Amazon is buying PillPack

Watch out, CVS and Walgreens: Amazon on Thursday announced plans to acquire PillPack for an undisclosed sum.

PillPack, for the uninitiated, is an online pharmacy that makes it easy for people who take several different prescriptions a day. The company sorts your pills by dose, including vitamins and over-the-counter medicine, into personalized daily packets and delivers everything right to your door each month.

In a statement, PillPack CEO and Co-Founder TJ Parker said the company, together with Amazon, plans to "continue working with partners across the healthcare industry to help people throughout the US who can benefit from a better pharmacy experience."

The transaction is expected to close during the second half of 2018.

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"PillPack's visionary team has a combination of deep pharmacy experience and a focus on technology," Amazon CEO of Worldwide Consumer Jeff Wilke said in a statement. "PillPack is meaningfully improving its customers' lives, and we want to help them continue making it easy for people to save time, simplify their lives, and feel healthier. We're excited to see what we can do together on behalf of customers over time."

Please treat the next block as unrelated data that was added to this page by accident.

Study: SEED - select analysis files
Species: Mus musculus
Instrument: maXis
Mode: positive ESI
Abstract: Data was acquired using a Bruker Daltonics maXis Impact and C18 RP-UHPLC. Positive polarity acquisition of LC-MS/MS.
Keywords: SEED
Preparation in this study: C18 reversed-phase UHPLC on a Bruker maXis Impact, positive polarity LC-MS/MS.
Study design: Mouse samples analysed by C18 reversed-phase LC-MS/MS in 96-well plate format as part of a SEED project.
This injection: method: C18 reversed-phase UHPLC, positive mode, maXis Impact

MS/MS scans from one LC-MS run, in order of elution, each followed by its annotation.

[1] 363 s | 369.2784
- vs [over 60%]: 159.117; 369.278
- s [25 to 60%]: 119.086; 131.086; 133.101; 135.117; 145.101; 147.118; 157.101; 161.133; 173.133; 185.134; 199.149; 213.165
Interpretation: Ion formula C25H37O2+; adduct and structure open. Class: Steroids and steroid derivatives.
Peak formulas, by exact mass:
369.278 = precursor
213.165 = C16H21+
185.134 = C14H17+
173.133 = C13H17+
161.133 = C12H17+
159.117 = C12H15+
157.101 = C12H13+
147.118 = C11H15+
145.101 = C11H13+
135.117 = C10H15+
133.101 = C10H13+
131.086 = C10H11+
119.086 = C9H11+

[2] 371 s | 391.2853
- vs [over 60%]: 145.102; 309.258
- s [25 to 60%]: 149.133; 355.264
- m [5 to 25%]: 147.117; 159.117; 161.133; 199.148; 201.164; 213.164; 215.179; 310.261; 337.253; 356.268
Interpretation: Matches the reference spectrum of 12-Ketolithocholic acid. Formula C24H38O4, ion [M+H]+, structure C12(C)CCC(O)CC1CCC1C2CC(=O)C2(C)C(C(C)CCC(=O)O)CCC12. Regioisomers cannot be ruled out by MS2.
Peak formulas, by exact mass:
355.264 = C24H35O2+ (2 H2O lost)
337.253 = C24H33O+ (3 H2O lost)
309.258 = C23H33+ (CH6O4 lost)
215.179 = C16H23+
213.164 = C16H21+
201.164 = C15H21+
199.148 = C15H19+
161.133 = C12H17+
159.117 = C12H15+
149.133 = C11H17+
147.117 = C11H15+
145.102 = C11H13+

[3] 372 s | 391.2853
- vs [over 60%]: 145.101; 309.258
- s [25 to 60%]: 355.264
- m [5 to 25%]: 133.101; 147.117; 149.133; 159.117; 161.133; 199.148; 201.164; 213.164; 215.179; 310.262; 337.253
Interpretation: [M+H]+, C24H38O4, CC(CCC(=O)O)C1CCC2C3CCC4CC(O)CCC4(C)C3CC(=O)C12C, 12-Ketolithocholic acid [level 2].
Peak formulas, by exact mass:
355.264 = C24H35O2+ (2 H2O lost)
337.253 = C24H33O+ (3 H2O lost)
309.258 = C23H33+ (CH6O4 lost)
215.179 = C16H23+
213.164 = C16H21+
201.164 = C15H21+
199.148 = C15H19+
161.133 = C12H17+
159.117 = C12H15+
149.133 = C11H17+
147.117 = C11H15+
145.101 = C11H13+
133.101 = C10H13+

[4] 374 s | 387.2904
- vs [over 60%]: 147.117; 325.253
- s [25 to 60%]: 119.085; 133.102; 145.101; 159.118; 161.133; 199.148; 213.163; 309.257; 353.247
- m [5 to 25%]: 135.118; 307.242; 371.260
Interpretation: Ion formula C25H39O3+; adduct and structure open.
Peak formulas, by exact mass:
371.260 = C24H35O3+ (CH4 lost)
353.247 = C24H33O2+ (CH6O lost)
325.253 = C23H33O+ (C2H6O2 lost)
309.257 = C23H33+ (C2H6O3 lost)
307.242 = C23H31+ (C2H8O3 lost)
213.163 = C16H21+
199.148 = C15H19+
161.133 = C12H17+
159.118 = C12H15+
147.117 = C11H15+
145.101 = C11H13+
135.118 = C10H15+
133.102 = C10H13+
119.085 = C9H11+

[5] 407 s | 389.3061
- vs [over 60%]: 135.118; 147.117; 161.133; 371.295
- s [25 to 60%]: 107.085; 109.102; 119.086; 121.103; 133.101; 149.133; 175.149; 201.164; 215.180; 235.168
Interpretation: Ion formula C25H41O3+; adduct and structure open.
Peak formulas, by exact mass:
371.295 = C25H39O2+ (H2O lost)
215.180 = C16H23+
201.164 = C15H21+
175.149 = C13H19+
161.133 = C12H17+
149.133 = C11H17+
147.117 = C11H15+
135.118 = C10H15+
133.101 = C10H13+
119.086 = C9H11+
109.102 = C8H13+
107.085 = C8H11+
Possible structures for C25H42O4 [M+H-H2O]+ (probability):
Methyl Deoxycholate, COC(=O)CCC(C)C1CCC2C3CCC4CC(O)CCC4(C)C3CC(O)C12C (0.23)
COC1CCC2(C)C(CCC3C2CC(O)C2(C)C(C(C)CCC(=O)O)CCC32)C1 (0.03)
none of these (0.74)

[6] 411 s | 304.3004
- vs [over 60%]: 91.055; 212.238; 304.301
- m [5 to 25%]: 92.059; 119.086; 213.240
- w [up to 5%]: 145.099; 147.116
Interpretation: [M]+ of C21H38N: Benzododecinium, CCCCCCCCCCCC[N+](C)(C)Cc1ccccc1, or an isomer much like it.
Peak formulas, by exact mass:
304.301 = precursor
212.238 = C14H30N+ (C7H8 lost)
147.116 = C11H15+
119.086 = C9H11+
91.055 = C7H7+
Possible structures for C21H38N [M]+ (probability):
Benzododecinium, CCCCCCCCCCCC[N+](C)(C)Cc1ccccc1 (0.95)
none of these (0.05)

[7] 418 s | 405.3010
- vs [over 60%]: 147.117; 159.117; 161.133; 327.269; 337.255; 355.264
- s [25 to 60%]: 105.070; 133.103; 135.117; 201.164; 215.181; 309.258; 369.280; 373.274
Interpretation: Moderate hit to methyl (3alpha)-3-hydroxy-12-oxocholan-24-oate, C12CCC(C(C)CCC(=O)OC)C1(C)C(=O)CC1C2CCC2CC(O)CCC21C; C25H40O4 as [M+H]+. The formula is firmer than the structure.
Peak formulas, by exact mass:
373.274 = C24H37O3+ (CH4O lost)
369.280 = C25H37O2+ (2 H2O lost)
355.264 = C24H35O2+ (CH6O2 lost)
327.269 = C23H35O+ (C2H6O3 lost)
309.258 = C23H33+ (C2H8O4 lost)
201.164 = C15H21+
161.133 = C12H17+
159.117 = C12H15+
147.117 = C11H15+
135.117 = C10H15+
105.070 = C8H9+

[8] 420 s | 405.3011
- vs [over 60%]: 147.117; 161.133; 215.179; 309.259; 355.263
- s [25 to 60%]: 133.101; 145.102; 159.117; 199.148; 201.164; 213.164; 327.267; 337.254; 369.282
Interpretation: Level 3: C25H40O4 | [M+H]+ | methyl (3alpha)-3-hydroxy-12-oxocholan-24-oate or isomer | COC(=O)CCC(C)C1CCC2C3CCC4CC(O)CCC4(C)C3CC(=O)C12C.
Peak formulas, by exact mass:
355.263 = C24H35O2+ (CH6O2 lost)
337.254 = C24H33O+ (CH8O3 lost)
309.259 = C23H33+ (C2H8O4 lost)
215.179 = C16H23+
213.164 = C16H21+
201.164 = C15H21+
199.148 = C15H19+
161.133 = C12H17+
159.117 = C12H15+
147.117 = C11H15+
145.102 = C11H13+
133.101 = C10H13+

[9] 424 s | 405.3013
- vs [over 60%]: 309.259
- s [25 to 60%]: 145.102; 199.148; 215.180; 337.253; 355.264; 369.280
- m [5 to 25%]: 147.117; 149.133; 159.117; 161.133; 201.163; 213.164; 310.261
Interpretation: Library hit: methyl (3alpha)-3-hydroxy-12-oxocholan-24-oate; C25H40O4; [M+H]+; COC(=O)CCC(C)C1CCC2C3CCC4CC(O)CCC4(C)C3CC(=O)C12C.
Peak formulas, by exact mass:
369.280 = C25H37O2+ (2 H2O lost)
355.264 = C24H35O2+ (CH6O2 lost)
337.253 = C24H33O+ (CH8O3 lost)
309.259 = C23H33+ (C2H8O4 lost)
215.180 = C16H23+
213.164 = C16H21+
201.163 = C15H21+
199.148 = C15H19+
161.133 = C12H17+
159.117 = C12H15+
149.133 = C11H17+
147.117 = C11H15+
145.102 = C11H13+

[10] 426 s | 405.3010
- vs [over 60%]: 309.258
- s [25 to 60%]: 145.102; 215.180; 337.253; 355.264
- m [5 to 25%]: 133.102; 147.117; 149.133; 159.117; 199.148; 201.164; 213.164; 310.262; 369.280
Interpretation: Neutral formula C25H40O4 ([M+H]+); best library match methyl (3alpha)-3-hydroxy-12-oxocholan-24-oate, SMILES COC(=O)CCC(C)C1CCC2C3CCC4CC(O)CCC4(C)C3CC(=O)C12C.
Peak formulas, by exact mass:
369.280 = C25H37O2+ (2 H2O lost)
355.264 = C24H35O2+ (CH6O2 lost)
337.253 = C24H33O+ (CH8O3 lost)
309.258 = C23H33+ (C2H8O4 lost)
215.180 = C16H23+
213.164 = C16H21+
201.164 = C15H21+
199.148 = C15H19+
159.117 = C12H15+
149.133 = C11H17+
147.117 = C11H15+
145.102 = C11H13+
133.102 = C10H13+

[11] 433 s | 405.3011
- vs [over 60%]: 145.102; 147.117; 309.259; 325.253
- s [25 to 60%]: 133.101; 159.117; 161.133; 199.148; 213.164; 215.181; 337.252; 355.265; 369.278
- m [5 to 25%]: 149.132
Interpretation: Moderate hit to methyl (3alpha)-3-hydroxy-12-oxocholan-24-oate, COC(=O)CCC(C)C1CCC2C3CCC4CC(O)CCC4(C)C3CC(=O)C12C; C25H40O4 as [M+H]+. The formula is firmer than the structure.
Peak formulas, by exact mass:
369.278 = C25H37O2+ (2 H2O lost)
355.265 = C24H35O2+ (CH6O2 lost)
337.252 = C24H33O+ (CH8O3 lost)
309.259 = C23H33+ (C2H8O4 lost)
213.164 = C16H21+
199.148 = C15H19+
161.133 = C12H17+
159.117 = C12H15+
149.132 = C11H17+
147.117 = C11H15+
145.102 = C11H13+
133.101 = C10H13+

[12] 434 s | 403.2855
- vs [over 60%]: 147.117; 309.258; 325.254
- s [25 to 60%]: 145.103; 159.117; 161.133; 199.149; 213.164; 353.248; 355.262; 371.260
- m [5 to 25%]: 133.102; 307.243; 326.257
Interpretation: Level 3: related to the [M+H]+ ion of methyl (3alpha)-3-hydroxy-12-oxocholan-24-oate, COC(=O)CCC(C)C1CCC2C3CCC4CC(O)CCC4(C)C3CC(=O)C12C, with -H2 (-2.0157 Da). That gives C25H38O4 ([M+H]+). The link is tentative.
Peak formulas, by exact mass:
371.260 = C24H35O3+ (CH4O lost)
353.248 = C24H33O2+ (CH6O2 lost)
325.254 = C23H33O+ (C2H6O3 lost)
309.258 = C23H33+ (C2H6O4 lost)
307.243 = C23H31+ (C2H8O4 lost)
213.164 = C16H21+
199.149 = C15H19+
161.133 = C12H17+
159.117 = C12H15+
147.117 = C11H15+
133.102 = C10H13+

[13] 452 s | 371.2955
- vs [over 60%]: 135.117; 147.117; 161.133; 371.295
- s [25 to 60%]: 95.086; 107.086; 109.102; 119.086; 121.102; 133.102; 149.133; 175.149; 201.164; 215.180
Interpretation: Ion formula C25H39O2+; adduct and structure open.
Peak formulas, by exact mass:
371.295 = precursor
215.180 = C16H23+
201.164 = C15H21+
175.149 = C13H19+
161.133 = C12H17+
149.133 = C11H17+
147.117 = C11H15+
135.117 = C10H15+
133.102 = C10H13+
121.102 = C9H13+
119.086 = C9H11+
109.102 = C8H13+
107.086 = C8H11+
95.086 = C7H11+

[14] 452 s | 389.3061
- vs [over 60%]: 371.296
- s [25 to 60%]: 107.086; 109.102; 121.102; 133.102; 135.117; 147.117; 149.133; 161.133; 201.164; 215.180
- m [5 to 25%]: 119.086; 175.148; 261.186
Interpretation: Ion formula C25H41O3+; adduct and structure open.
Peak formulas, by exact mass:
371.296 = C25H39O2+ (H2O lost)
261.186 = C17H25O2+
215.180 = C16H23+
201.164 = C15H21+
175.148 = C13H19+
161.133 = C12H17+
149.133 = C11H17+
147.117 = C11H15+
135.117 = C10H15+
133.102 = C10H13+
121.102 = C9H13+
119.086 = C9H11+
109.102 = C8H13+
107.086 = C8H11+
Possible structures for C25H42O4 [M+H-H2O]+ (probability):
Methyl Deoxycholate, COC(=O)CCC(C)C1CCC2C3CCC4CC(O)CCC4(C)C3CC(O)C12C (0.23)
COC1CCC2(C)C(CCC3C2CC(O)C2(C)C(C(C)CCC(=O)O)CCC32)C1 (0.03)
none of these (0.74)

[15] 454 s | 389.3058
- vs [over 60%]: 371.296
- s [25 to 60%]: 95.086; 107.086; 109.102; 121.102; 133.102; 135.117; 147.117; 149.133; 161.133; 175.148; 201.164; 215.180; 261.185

PillPack earned an "excellent" rating in PCMag's 2014 review.

"PillPack is a wonderfully convenient service for getting prescription and non-prescription medications shipped to your door and doled out in packets with labeling that tells you when to take them," we wrote at the time. "Anyone who takes several prescription pills a day should look into it."

The acquisition comes after Amazon in January teamed with Warren Buffett's holding company Berkshire Hathaway and financial services giant JPMorgan Chase to form a not-for-profit organization aimed at serving the health care needs of their US-based employees.

"Hard as it might be, reducing health care's burden on the economy while improving outcomes for employees and their families would be worth the effort," Amazon CEO Jeff Bezos said at the time. "Success is going to require talented experts, a beginner's mind, and a long-term orientation."

This article originally appeared on PCMag.com.